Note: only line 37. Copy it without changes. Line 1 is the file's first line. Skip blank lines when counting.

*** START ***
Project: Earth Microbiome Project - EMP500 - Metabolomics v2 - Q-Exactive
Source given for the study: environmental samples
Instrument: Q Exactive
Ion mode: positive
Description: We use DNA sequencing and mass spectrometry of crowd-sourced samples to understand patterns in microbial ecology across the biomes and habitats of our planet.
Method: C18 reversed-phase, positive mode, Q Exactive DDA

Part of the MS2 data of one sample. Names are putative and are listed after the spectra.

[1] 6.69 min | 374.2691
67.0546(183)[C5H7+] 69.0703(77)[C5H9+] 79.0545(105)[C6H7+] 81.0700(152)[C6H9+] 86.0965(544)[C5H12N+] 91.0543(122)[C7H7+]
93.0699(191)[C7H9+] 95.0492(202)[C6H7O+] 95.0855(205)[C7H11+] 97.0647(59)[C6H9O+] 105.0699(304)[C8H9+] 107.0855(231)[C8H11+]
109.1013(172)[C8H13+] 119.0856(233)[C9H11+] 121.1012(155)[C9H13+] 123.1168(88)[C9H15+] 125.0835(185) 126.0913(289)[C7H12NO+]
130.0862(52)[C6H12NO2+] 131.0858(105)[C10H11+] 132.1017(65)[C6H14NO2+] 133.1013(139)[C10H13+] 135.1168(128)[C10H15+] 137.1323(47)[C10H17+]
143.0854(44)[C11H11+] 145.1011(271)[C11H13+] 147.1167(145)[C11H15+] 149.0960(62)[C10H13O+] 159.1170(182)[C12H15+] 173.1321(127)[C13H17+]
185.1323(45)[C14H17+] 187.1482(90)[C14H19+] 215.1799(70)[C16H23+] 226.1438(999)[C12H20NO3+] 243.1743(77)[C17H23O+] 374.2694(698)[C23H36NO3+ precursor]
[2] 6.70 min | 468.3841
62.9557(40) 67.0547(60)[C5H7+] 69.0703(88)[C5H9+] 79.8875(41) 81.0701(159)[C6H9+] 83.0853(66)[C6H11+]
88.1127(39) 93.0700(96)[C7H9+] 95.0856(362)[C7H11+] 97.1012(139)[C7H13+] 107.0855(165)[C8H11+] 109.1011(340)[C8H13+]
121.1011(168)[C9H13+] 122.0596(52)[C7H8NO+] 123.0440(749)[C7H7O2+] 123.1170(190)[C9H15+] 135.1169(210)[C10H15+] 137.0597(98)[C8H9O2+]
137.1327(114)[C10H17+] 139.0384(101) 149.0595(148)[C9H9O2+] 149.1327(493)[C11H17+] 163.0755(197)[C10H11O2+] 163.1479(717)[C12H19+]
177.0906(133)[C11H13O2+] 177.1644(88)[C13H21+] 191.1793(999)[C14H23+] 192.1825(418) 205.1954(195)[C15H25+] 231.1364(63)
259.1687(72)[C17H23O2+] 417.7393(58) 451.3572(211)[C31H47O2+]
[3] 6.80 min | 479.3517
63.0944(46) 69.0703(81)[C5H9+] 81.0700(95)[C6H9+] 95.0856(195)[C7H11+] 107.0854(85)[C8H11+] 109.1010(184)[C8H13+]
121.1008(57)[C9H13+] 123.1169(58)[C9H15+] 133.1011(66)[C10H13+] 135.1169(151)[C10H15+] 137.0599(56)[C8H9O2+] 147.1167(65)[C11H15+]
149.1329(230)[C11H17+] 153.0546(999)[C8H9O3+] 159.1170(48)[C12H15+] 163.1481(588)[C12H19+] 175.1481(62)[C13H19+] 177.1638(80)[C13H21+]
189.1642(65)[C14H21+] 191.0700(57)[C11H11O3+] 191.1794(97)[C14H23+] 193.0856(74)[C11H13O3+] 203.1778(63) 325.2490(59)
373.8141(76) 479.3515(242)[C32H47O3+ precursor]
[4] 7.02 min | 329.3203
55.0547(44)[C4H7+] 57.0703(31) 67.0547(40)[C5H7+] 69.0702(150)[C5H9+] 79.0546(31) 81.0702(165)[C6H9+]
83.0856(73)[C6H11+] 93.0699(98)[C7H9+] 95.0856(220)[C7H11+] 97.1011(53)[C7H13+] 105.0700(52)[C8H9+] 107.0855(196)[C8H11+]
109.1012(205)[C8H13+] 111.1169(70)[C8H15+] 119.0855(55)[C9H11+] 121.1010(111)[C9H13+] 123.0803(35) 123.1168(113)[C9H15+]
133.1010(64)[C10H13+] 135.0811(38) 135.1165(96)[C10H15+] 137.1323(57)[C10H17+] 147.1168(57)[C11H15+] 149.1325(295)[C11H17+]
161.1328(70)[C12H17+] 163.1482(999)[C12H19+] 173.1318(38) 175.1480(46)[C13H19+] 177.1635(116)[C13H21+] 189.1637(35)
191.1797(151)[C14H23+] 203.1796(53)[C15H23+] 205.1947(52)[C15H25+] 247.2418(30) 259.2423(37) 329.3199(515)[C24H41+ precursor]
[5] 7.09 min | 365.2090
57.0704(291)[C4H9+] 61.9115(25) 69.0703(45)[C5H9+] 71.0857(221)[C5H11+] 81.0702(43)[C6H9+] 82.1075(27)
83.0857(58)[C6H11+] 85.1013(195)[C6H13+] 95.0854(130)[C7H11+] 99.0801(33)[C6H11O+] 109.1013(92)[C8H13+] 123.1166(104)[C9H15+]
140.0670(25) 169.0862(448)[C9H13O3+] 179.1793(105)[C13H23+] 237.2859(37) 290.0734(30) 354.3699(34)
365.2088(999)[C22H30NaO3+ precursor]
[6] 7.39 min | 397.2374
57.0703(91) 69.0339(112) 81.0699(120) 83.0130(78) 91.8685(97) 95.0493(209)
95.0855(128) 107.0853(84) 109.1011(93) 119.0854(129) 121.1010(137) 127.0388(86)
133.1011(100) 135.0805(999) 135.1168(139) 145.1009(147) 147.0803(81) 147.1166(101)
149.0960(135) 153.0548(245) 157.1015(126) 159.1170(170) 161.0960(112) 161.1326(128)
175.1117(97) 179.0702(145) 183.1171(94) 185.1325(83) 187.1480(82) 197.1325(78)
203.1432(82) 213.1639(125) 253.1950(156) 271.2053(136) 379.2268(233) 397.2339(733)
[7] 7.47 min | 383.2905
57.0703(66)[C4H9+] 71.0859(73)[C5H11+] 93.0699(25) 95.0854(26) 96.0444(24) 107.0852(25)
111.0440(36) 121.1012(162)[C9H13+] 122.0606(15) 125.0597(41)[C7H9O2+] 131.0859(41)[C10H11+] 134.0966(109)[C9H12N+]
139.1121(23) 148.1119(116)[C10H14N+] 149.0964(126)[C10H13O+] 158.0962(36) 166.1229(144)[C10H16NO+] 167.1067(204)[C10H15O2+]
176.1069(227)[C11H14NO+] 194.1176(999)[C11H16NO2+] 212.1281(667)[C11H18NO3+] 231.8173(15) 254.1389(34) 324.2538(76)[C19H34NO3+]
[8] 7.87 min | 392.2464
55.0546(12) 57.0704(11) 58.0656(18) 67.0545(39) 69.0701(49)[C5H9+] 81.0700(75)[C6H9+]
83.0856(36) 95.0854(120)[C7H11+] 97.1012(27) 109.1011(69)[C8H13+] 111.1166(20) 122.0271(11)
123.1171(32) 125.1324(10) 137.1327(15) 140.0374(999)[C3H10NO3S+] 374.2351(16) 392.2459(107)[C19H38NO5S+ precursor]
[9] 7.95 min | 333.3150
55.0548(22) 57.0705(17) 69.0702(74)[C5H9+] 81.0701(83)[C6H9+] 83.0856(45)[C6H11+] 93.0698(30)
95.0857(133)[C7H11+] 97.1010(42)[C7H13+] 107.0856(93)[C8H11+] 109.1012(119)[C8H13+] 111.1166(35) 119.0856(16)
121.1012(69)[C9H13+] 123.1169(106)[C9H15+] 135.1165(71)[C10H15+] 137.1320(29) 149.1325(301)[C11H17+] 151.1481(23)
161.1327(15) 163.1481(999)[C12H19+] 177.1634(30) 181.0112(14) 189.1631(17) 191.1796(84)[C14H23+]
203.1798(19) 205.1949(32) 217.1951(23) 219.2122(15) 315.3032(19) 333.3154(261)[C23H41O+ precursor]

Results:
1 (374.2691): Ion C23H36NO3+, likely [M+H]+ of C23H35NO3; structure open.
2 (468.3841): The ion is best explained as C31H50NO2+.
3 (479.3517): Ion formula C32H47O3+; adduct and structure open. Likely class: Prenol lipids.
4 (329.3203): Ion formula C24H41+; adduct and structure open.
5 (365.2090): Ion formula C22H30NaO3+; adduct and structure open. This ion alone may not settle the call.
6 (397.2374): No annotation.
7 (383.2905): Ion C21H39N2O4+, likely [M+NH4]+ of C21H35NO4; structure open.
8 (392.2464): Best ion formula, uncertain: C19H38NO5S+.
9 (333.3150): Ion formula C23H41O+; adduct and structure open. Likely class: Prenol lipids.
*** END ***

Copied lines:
83.0857(58)[C6H11+] 85.1013(195)[C6H13+] 95.0854(130)[C7H11+] 99.0801(33)[C6H11O+] 109.1013(92)[C8H13+] 123.1166(104)[C9H15+]